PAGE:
LONDON — Following the record highs of summer 2008, the global urea price has now hit the floor, according to British market analysis firm Integer Research.
Urea is the ammonia-reducing agent currently used in AdBlue, which is used in Europe to meet emission reduction regulations. In North America (it’ll be called Diesel Exhaust Fluid here) it will be required for 2010 SCR engines.
The benchmark price of urea has collapsed to US$225/tonne, "a price not seen since the roll out of SCR technology in 2005," says Integer. Urea isn’t alone; prices have been tumbling throughout the world’s commodity markets including, most importantly for AdBlue and DEF producers, diesel.
The firm’s upcoming newsletter focuses on the implications of these price collapses for the AdBlue market as it moves from a high to low-cost production model.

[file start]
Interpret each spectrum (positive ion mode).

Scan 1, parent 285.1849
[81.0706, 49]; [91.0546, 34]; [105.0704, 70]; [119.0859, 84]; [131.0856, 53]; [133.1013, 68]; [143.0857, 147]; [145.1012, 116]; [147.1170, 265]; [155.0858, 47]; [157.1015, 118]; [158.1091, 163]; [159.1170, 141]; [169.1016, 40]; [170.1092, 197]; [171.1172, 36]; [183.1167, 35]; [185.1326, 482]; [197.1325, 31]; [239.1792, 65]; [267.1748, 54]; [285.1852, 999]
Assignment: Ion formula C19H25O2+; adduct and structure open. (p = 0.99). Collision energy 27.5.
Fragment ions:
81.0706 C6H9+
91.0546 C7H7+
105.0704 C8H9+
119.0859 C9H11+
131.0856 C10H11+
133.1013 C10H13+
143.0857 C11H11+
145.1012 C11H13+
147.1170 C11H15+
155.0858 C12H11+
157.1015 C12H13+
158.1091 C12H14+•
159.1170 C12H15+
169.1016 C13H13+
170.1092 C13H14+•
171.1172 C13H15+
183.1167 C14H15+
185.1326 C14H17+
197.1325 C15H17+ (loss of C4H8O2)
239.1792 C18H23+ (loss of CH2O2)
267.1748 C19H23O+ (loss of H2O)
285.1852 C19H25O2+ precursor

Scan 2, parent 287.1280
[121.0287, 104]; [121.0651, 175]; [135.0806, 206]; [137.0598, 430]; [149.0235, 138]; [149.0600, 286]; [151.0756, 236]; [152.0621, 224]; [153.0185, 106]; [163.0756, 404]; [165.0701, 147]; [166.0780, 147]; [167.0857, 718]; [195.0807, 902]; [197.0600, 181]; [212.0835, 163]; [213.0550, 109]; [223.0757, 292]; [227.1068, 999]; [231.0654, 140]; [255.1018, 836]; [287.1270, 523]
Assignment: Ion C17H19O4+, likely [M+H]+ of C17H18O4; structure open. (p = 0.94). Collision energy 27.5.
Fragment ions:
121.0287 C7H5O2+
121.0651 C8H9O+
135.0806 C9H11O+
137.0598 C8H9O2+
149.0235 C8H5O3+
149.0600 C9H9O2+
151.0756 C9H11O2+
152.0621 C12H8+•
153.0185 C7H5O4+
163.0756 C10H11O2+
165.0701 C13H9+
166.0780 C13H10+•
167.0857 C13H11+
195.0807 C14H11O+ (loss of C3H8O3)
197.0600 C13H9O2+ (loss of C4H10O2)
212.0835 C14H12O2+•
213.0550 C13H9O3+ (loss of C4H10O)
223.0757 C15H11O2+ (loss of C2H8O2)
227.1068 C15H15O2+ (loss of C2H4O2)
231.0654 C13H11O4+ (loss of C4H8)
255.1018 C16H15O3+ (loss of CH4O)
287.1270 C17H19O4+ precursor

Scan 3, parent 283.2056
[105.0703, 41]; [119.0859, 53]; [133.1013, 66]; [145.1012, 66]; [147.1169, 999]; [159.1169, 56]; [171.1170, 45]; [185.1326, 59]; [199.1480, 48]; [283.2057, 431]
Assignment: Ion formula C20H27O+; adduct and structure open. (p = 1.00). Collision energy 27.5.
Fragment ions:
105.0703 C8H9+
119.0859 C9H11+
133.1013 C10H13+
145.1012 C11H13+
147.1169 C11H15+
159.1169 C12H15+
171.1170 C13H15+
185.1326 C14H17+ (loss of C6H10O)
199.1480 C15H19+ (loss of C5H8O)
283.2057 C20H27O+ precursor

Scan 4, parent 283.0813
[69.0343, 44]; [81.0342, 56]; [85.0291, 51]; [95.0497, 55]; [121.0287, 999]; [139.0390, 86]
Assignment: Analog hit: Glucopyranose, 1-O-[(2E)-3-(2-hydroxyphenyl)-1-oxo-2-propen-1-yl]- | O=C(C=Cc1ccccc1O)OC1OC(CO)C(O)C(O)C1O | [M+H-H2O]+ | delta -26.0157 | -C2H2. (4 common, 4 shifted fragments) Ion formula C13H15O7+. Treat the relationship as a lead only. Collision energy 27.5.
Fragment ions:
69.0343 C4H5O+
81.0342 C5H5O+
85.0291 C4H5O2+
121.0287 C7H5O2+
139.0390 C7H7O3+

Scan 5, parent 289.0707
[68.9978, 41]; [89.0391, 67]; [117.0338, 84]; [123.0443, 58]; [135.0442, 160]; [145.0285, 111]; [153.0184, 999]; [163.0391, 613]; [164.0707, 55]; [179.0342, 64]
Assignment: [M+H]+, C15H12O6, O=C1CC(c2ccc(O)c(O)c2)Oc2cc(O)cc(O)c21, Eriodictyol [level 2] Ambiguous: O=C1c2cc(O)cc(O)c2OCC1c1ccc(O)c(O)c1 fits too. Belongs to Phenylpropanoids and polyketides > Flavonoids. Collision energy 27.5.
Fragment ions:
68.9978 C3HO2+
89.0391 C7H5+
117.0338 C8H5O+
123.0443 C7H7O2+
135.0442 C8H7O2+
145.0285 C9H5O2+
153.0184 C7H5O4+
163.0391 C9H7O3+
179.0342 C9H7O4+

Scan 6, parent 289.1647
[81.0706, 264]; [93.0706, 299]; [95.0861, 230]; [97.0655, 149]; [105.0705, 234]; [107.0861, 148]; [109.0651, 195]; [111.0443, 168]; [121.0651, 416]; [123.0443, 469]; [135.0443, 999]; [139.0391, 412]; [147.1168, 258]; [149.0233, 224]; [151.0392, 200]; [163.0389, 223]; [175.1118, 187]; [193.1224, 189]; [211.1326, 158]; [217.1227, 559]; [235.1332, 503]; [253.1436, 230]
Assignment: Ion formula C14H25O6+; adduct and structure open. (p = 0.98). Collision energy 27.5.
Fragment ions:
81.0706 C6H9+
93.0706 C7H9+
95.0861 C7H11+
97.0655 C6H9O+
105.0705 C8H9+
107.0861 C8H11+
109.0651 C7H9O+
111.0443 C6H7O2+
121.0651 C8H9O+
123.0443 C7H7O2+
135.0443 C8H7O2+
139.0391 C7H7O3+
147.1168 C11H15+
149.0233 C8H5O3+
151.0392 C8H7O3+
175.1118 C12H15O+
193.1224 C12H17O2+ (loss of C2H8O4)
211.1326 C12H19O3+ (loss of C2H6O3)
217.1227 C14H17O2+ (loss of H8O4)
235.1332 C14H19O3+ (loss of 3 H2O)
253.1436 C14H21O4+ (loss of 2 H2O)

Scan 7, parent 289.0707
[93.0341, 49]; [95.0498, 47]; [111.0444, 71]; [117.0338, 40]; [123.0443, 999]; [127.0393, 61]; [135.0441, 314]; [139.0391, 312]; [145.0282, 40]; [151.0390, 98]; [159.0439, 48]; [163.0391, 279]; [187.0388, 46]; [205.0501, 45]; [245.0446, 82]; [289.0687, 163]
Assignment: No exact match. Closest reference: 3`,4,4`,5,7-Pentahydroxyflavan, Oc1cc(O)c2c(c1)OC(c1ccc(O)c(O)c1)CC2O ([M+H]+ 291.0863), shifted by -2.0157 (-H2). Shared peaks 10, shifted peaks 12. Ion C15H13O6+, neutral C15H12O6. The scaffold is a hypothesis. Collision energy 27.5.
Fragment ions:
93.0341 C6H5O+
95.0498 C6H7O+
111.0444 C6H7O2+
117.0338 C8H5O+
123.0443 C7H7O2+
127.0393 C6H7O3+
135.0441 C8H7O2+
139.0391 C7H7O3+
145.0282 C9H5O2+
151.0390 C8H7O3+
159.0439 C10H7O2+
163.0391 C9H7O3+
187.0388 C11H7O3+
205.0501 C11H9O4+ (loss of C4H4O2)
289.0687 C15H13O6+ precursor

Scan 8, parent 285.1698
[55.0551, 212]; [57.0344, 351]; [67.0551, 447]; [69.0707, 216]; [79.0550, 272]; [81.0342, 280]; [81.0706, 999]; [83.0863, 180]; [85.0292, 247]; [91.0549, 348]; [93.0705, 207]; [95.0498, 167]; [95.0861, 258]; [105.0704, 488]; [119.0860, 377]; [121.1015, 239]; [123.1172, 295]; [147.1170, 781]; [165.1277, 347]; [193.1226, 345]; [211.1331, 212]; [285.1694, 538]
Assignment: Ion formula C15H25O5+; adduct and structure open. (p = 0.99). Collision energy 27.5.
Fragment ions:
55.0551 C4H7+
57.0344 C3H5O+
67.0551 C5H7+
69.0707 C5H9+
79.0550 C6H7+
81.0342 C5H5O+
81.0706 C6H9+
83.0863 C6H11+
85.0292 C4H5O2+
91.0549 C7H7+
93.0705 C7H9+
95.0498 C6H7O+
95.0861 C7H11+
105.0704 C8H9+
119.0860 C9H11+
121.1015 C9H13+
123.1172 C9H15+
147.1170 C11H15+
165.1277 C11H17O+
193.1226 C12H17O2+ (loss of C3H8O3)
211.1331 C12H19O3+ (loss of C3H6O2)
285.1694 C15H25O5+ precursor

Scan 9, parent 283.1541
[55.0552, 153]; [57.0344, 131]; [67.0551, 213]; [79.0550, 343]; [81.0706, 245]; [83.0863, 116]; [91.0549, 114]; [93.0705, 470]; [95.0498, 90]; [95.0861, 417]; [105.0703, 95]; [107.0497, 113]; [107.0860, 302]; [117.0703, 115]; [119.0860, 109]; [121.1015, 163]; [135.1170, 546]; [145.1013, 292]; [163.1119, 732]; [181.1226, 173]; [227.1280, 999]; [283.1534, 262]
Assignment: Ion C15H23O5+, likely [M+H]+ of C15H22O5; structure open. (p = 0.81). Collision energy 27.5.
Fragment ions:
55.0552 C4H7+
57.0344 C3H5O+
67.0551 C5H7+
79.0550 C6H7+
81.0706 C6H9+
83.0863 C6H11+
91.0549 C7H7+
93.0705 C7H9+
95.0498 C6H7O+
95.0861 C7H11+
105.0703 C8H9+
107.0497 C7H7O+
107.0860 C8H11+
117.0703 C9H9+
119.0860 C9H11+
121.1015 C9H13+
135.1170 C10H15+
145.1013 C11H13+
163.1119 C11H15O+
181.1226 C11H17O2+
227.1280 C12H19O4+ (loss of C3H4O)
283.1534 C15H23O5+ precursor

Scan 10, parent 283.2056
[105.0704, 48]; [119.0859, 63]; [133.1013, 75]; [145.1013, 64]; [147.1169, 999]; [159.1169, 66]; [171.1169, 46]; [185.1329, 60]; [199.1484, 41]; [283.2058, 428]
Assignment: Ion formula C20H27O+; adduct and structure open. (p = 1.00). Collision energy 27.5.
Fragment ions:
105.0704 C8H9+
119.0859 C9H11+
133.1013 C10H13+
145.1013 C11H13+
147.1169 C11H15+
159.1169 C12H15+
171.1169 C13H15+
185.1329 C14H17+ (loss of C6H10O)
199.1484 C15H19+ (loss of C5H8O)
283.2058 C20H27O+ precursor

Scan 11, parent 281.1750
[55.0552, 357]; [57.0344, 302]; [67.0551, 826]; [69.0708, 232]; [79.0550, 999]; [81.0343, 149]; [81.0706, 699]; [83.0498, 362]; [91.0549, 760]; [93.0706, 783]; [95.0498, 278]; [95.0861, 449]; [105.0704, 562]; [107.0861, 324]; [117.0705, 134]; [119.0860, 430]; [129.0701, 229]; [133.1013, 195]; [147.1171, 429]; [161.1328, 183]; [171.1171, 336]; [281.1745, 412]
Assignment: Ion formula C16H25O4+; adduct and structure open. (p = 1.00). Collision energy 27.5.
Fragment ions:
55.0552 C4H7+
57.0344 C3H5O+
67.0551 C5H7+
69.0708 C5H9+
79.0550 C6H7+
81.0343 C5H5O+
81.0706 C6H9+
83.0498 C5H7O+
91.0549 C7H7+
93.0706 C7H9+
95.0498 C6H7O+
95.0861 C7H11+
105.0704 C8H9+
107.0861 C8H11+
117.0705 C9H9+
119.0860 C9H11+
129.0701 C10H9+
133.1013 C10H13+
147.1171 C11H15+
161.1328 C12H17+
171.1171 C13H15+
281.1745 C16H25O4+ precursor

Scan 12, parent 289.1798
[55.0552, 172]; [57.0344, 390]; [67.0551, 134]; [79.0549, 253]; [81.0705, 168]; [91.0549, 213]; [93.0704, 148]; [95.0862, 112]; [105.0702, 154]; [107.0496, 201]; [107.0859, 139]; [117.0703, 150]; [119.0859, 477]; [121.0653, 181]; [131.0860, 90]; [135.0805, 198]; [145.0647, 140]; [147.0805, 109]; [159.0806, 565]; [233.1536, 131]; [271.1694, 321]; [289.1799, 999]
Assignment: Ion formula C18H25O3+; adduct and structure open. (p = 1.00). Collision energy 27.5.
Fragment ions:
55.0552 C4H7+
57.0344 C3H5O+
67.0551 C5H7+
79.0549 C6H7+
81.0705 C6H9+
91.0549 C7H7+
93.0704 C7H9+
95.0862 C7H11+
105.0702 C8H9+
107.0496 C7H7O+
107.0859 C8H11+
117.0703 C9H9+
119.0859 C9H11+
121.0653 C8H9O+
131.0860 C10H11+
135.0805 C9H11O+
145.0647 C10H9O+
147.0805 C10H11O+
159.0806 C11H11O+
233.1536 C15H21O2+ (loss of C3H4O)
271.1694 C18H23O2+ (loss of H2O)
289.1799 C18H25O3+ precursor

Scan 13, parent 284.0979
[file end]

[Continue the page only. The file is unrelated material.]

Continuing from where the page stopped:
The past year has been important for AdBlue infrastructure. Major mineral oil companies have completed or increased their investment in a Europe-wide AdBlue pump infrastructure and a comprehensive review will be included. This maturing market bodes well for the roll-out of SCR equipped trucks in the U.S. in the run-up to 2010.
To order Integer’s AdBlue Monitor newsletter, e-mail firstname.lastname@example.org.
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